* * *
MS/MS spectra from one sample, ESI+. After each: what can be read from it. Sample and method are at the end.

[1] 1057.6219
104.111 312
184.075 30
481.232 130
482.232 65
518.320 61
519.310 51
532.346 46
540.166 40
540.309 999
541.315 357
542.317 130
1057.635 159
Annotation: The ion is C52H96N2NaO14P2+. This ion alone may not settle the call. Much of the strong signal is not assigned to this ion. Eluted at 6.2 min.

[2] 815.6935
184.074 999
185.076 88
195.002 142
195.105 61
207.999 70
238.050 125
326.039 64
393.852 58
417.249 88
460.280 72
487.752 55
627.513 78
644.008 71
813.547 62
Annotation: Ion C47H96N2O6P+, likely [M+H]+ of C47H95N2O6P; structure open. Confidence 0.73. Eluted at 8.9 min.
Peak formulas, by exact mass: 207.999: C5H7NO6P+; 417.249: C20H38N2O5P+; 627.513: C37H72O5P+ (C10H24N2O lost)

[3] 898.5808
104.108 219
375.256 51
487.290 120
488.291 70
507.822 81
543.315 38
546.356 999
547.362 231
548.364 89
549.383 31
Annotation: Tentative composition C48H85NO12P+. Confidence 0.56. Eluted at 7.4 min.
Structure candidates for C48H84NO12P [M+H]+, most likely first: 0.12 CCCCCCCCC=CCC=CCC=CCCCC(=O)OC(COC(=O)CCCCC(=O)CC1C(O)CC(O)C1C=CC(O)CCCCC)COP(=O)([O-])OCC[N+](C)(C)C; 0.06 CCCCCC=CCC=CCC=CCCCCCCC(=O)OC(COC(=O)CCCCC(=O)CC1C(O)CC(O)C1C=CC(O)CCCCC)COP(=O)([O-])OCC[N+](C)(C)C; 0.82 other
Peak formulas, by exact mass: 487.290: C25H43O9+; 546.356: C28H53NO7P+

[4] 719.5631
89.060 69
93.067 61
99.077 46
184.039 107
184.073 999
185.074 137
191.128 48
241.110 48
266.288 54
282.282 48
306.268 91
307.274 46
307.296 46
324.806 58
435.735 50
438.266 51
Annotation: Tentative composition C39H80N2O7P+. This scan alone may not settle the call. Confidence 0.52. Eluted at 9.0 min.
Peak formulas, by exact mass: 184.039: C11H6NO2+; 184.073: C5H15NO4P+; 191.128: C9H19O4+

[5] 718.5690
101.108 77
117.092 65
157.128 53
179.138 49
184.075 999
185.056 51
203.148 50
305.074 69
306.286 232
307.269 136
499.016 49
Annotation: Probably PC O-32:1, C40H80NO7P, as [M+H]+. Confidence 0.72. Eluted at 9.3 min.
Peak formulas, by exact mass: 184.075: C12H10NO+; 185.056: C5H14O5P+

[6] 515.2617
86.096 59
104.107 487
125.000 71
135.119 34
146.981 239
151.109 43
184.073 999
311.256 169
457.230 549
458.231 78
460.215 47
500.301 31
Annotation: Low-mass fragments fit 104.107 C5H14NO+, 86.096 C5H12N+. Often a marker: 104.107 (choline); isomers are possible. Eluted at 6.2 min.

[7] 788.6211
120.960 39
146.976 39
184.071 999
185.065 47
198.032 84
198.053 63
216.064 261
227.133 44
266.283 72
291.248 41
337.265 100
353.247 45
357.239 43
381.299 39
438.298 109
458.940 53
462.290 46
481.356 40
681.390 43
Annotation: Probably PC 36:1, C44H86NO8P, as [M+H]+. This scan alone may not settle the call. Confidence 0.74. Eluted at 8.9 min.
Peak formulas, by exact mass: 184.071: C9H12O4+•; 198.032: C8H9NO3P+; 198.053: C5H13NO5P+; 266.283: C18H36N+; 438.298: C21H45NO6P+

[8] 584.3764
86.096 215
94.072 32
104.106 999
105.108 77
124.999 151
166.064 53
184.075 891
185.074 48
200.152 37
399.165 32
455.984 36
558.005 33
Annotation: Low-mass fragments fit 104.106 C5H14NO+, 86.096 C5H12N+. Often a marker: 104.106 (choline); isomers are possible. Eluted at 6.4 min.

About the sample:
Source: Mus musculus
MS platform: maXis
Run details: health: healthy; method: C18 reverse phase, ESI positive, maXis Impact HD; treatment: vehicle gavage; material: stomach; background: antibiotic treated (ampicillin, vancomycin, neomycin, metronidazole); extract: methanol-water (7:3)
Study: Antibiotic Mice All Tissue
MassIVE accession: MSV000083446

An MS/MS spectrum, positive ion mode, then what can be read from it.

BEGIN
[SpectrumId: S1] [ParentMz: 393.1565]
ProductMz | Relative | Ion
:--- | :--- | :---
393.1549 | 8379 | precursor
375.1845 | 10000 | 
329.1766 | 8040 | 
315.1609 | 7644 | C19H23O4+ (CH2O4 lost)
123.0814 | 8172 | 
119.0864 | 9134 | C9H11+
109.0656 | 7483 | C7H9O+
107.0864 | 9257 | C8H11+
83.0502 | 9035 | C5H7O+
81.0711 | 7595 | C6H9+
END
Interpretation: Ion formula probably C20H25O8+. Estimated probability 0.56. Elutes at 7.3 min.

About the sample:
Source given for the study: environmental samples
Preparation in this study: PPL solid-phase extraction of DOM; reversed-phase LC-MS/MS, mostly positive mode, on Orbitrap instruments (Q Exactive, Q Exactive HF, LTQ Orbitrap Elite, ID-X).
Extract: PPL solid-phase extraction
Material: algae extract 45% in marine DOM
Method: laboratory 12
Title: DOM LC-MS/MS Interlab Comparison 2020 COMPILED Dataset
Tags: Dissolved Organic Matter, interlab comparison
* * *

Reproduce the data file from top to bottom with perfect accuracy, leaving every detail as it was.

MS/MS spectra from one sample, ESI+. After each: what can be read from it. Sample and method are at the end.

[1] 1057.6219
104.111 312
184.075 30
481.232 130
482.232 65
518.320 61
519.310 51
532.346 46
540.166 40
540.309 999
541.315 357
542.317 130
1057.635 159
Annotation: The ion is C52H96N2NaO14P2+. This ion alone may not settle the call. Much of the strong signal is not assigned to this ion. Eluted at 6.2 min.

[2] 815.6935
184.074 999
185.076 88
195.002 142
195.105 61
207.999 70
238.050 125
326.039 64
393.852 58
417.249 88
460.280 72
487.752 55
627.513 78
644.008 71
813.547 62
Annotation: Ion C47H96N2O6P+, likely [M+H]+ of C47H95N2O6P; structure open. Confidence 0.73. Eluted at 8.9 min.
Peak formulas, by exact mass: 207.999: C5H7NO6P+; 417.249: C20H38N2O5P+; 627.513: C37H72O5P+ (C10H24N2O lost)

[3] 898.5808
104.108 219
375.256 51
487.290 120
488.291 70
507.822 81
543.315 38
546.356 999
547.362 231
548.364 89
549.383 31
Annotation: Tentative composition C48H85NO12P+. Confidence 0.56. Eluted at 7.4 min.
Structure candidates for C48H84NO12P [M+H]+, most likely first: 0.12 CCCCCCCCC=CCC=CCC=CCCCC(=O)OC(COC(=O)CCCCC(=O)CC1C(O)CC(O)C1C=CC(O)CCCCC)COP(=O)([O-])OCC[N+](C)(C)C; 0.06 CCCCCC=CCC=CCC=CCCCCCCC(=O)OC(COC(=O)CCCCC(=O)CC1C(O)CC(O)C1C=CC(O)CCCCC)COP(=O)([O-])OCC[N+](C)(C)C; 0.82 other
Peak formulas, by exact mass: 487.290: C25H43O9+; 546.356: C28H53NO7P+

[4] 719.5631
89.060 69
93.067 61
99.077 46
184.039 107
184.073 999
185.074 137
191.128 48
241.110 48
266.288 54
282.282 48
306.268 91
307.274 46
307.296 46
324.806 58
435.735 50
438.266 51
Annotation: Tentative composition C39H80N2O7P+. This scan alone may not settle the call. Confidence 0.52. Eluted at 9.0 min.
Peak formulas, by exact mass: 184.039: C11H6NO2+; 184.073: C5H15NO4P+; 191.128: C9H19O4+

[5] 718.5690
101.108 77
117.092 65
157.128 53
179.138 49
184.075 999
185.056 51
203.148 50
305.074 69
306.286 232
307.269 136
499.016 49
Annotation: Probably PC O-32:1, C40H80NO7P, as [M+H]+. Confidence 0.72. Eluted at 9.3 min.
Peak formulas, by exact mass: 184.075: C12H10NO+; 185.056: C5H14O5P+

[6] 515.2617
86.096 59
104.107 487
125.000 71
135.119 34
146.981 239
151.109 43
184.073 999
311.256 169
457.230 549
458.231 78
460.215 47
500.301 31
Annotation: Low-mass fragments fit 104.107 C5H14NO+, 86.096 C5H12N+. Often a marker: 104.107 (choline); isomers are possible. Eluted at 6.2 min.

[7] 788.6211
120.960 39
146.976 39
184.071 999
185.065 47
198.032 84
198.053 63
216.064 261
227.133 44
266.283 72
291.248 41
337.265 100
353.247 45
357.239 43
381.299 39
438.298 109
458.940 53
462.290 46
481.356 40
681.390 43
Annotation: Probably PC 36:1, C44H86NO8P, as [M+H]+. This scan alone may not settle the call. Confidence 0.74. Eluted at 8.9 min.
Peak formulas, by exact mass: 184.071: C9H12O4+•; 198.032: C8H9NO3P+; 198.053: C5H13NO5P+; 266.283: C18H36N+; 438.298: C21H45NO6P+

[8] 584.3764
86.096 215
94.072 32
104.106 999
105.108 77
124.999 151
166.064 53
184.075 891
185.074 48
200.152 37
399.165 32
455.984 36
558.005 33
Annotation: Low-mass fragments fit 104.106 C5H14NO+, 86.096 C5H12N+. Often a marker: 104.106 (choline); isomers are possible. Eluted at 6.4 min.

About the sample:
Source: Mus musculus
MS platform: maXis
Run details: health: healthy; method: C18 reverse phase, ESI positive, maXis Impact HD; treatment: vehicle gavage; material: stomach; background: antibiotic treated (ampicillin, vancomycin, neomycin, metronidazole); extract: methanol-water (7:3)
Study: Antibiotic Mice All Tissue
MassIVE accession: MSV000083446

An MS/MS spectrum, positive ion mode, then what can be read from it.

BEGIN
[SpectrumId: S1] [ParentMz: 393.1565]
ProductMz | Relative | Ion
:--- | :--- | :---
393.1549 | 8379 | precursor
375.1845 | 10000 | 
329.1766 | 8040 | 
315.1609 | 7644 | C19H23O4+ (CH2O4 lost)
123.0814 | 8172 | 
119.0864 | 9134 | C9H11+
109.0656 | 7483 | C7H9O+
107.0864 | 9257 | C8H11+
83.0502 | 9035 | C5H7O+
81.0711 | 7595 | C6H9+
END
Interpretation: Ion formula probably C20H25O8+. Estimated probability 0.56. Elutes at 7.3 min.

About the sample:
Source given for the study: environmental samples
Preparation in this study: PPL solid-phase extraction of DOM; reversed-phase LC-MS/MS, mostly positive mode, on Orbitrap instruments (Q Exactive, Q Exactive HF, LTQ Orbitrap Elite, ID-X).
Extract: PPL solid-phase extraction
Material: algae extract 45% in marine DOM
Method: laboratory 12
Title: DOM LC-MS/MS Interlab Comparison 2020 COMPILED Dataset
Tags: Dissolved Organic Matter, interlab comparison